I’ve been traveling quite a bit lately, mostly for our Heroes of the Storm team. If you only know me for Heroes of the Storm, you may be wondering, “why are you going to BlizzCon Opening Week when your new Korean Heroes of the Storm team didn’t even qualify for BlizzCon?”

With Tempo Storm being a very player-oriented organization, and the fact that I would be traveling to BlizzCon anyway for production work, I decided to book my flight early and be present for Opening Week as well. Although our HotS team might not have seen success this time, our Australian Overwatch team did – we had four people qualify for the Overwatch World Cup. I roomed with one of our players who got his hotel room covered by Blizzard, and stayed around to provide administrative support for our team.

Unfortunately, I personally am not much of an Overwatch player, so it was a bit difficult for me to actually be interested in what was going on. So, I generally only went to the studio to check up on the players and stopped by when I was needed. I spent the rest of my time in the hotel room working, as well as doing genius things, such as eating food from restaurants with two hotel coffee stirrers because they forgot to put chopsticks in my takeout bag.

Chop Coffee Stirrer Sticks

So what was this whole thing about getting kicked out of the studio?

Well you see, esports “managers” haven’t exactly demonstrated themselves to me as the most bright and alert people. They generally just do their minimum duties without actually genuinely caring for the players.

I’ve had experiences with league operations staff members who faced tech problems and just gave up. At ESL, a tech was addressing a “power outage” problem … when all he had to do was flip the power switch on the power supply of the computer tower. He couldn’t figure it out, when I identified the problem within seconds after he left the room to get more help. At DreamHack, our CS:GO coach and in-game leader had some audio problems on his laptop, and the tech couldn’t figure out how to fix it and basically said our team had to play the game with the coach’s volume at 1/5th of everything else. That one took me a little bit longer to fix, but I still managed to work through it myself.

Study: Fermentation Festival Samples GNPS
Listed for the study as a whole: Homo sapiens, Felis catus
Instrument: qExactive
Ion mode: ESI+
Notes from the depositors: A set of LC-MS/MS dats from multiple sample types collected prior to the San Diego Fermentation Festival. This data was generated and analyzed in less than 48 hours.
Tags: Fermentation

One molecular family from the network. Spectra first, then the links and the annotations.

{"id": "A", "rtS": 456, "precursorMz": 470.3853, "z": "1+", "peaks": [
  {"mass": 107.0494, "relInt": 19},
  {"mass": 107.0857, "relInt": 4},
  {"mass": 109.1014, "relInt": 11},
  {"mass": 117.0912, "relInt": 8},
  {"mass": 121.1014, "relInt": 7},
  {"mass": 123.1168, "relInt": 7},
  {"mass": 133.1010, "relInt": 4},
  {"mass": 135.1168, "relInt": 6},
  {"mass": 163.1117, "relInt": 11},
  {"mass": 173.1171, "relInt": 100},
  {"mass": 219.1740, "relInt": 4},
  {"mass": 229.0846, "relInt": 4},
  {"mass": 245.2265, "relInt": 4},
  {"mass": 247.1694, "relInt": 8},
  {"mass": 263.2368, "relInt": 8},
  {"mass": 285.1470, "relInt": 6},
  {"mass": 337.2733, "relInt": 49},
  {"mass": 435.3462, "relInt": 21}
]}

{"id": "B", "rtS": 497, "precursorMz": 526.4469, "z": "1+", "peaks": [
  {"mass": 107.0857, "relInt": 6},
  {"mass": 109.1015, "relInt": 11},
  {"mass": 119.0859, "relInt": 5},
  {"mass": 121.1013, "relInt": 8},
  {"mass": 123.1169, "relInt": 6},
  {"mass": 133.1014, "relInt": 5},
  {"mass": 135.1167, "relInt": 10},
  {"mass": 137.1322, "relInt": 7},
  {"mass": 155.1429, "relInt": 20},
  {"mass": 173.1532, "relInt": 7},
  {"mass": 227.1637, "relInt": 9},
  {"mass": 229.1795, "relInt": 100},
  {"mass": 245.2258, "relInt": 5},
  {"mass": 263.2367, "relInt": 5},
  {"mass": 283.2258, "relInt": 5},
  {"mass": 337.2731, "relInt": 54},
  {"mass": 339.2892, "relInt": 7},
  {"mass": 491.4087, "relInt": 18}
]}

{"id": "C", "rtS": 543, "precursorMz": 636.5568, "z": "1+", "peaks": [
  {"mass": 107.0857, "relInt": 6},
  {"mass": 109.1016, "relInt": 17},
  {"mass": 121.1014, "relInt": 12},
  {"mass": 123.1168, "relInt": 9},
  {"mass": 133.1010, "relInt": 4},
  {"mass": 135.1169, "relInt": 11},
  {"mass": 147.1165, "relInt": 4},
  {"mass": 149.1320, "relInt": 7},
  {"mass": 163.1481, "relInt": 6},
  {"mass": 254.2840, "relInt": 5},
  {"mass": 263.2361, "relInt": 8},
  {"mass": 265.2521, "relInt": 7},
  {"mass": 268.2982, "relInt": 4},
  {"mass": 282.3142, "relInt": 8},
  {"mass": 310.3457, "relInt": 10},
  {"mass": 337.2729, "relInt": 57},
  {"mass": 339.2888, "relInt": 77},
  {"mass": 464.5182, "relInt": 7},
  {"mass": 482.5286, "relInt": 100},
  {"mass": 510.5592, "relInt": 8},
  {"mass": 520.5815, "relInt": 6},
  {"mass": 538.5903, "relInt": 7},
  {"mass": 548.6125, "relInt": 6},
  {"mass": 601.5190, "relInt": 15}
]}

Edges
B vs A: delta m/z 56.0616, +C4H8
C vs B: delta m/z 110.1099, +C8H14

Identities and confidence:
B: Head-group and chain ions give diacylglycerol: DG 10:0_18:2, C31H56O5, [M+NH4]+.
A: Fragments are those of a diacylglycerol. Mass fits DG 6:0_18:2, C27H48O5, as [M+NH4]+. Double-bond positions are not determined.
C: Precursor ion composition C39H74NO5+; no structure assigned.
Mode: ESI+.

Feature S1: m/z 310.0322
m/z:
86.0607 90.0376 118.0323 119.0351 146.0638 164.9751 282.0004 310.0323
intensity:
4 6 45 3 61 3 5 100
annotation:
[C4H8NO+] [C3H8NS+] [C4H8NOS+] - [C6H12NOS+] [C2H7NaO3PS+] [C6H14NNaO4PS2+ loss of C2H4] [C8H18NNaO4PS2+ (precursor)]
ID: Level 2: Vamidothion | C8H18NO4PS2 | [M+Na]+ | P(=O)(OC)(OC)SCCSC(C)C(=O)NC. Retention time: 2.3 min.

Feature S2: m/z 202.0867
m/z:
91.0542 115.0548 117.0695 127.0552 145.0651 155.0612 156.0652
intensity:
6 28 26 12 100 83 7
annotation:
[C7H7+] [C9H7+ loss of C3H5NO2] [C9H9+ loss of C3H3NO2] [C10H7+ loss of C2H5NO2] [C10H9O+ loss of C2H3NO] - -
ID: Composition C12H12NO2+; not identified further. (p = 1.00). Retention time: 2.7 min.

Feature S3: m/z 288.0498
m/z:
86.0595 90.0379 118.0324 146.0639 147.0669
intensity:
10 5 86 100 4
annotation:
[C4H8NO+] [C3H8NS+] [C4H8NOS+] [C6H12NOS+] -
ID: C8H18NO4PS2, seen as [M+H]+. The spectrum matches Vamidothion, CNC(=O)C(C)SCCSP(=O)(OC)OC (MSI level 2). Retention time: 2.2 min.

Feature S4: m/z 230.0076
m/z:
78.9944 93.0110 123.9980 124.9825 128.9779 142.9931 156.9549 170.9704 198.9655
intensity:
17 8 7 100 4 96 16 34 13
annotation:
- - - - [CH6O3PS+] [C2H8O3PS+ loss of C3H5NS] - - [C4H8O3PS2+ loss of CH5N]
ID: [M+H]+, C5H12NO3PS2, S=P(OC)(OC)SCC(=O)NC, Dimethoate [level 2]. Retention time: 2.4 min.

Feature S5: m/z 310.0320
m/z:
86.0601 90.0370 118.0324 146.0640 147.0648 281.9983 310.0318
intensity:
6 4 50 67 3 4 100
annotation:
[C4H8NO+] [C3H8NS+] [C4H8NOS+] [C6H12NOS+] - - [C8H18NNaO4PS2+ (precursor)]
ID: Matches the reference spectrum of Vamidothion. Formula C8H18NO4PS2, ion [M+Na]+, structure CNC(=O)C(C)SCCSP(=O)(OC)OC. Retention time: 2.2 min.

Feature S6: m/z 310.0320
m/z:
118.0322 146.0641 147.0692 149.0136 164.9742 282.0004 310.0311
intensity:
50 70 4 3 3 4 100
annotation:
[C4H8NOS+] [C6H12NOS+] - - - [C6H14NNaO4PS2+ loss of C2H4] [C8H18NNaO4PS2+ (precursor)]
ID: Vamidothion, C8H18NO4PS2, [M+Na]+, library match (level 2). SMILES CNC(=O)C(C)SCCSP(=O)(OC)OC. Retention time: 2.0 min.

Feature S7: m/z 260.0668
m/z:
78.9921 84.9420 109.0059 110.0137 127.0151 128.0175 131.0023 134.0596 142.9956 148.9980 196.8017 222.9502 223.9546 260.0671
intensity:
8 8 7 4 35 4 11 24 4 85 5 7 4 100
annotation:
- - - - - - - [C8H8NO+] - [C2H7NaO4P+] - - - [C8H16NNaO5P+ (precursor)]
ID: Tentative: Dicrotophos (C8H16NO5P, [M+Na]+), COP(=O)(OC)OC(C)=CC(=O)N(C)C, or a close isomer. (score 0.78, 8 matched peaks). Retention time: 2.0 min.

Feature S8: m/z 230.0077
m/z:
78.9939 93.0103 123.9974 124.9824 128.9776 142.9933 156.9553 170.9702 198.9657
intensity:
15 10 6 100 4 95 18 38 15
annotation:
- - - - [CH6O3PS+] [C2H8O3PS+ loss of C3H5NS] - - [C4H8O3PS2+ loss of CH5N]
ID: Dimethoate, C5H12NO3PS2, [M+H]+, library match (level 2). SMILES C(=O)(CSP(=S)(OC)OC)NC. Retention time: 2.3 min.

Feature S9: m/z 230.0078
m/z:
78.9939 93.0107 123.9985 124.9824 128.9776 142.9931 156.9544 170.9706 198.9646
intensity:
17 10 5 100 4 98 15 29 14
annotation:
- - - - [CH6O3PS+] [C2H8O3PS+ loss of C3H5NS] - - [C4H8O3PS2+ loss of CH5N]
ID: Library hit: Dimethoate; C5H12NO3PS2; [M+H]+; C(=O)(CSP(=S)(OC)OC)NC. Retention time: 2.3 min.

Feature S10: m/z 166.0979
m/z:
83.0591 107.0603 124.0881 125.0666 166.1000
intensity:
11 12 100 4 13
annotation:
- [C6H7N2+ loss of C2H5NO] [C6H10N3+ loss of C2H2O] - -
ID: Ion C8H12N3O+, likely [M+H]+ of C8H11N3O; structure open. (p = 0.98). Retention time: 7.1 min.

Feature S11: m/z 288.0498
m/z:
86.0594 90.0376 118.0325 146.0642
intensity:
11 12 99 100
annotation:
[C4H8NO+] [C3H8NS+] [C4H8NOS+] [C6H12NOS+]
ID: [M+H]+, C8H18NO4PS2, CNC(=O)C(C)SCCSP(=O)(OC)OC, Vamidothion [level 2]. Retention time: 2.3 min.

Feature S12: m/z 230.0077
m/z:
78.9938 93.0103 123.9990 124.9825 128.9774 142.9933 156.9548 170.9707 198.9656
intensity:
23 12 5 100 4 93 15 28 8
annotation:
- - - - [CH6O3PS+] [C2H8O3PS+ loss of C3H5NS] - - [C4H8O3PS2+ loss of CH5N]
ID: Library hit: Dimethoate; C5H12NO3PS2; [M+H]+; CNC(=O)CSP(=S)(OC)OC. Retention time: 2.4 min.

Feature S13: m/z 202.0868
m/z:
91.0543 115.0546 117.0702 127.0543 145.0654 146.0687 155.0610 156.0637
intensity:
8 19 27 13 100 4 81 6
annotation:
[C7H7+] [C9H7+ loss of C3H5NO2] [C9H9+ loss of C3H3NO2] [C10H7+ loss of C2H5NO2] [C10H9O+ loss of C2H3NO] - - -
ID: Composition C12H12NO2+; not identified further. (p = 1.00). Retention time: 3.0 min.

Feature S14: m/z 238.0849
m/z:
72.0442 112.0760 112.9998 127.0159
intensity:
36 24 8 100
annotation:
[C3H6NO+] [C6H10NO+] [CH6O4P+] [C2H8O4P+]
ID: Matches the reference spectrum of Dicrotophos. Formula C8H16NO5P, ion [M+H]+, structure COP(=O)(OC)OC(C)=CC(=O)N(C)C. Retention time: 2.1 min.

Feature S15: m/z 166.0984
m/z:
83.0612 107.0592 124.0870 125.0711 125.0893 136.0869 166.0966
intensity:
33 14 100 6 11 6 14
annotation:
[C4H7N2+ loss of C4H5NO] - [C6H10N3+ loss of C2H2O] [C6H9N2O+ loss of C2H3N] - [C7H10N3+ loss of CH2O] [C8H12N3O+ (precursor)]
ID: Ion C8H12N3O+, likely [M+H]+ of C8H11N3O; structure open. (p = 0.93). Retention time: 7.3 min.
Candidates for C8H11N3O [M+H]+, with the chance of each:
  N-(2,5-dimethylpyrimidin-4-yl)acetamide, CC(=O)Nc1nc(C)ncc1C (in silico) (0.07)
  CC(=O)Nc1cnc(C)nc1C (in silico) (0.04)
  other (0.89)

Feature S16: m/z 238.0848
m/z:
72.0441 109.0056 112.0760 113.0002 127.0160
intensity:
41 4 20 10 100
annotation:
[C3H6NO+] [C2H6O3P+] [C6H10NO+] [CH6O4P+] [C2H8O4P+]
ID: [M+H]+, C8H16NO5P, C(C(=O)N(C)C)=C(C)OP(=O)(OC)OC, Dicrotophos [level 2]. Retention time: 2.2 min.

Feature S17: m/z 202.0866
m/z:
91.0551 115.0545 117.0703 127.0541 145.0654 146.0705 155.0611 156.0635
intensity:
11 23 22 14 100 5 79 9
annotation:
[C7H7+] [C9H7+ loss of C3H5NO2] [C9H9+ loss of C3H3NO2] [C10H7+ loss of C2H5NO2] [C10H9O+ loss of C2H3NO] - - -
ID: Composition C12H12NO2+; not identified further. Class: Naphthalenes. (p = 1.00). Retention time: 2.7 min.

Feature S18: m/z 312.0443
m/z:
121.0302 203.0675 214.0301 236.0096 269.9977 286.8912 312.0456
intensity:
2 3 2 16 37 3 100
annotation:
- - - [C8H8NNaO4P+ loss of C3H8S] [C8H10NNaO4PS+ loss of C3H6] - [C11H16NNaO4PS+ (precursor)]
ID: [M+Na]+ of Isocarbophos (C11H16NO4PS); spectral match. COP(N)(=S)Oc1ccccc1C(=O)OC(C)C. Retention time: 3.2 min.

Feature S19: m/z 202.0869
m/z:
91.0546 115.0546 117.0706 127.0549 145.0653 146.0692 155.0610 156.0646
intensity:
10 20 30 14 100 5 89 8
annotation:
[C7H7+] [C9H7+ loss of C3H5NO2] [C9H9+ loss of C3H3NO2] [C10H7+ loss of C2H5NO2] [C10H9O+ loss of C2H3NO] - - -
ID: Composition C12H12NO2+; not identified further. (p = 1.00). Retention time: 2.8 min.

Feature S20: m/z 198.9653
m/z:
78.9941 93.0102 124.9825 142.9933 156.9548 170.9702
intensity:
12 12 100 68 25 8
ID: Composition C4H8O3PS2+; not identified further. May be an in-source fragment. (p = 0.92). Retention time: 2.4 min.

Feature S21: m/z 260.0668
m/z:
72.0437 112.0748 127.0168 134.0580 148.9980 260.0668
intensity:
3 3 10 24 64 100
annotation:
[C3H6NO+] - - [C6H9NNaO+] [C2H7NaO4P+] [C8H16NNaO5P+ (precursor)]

Because I didn’t want stuff like this happening to our players at the hands of underqualified individuals, I decided to take care of stuff myself.

Unfortunately, there was no “official” way to have me be the team’s manager, as a manager was assigned for the Overwatch World Cup teams. The Australian team just happened to have four members of Tempo Storm on it, because we have the best Overwatch team in Australia, but for most other teams, random people came together to form the country’s representing team, so it was reasonable for them to not have a specific esports administrator be their manager from a specific organization.

With that being said, confidence gets you far. Even though I wasn’t exactly allowed inside the studio and practice area (because I was not a player or a registered manager), I just walked into the studio as if I belonged there, and was never questioned. I spoke with Blizzard staff members who were on duty inside the studio, and nobody doubted that I belonged there.

Except one person – Nelson – the person who was assigned to be Team Australia’s manager.

The reason he knew I wasn’t authorized on paper to be there is because I was essentially taking his job and making up for his shortcomings. Apparently he had a problem with that – I guess he put his pride before the actual needs of the players.

On one of the Opening Week game days, the team asked me for Starbucks, so I went over to the studio with coffee in hand. The thing about this day is that I announced in our Twitter group DM that I was on my way in the next shuttle (rather than just showing up and walking in), and that I would be arriving in about half an hour.

Nelson was also in this Twitter group.

Right as I got off the shuttle, there were security guards waiting for me at the entrance letting me know that I was not allowed to enter. To be fair, they weren’t wrong – I wasn’t officially on the list of people who could enter – but I had never had a problem with it before then, seeing as most people realized I was a positive addition to the team’s environment.

I have no proof of it, but surely, the only way this could have happened is that Nelson had reported to security that a “trespasser” would be arriving.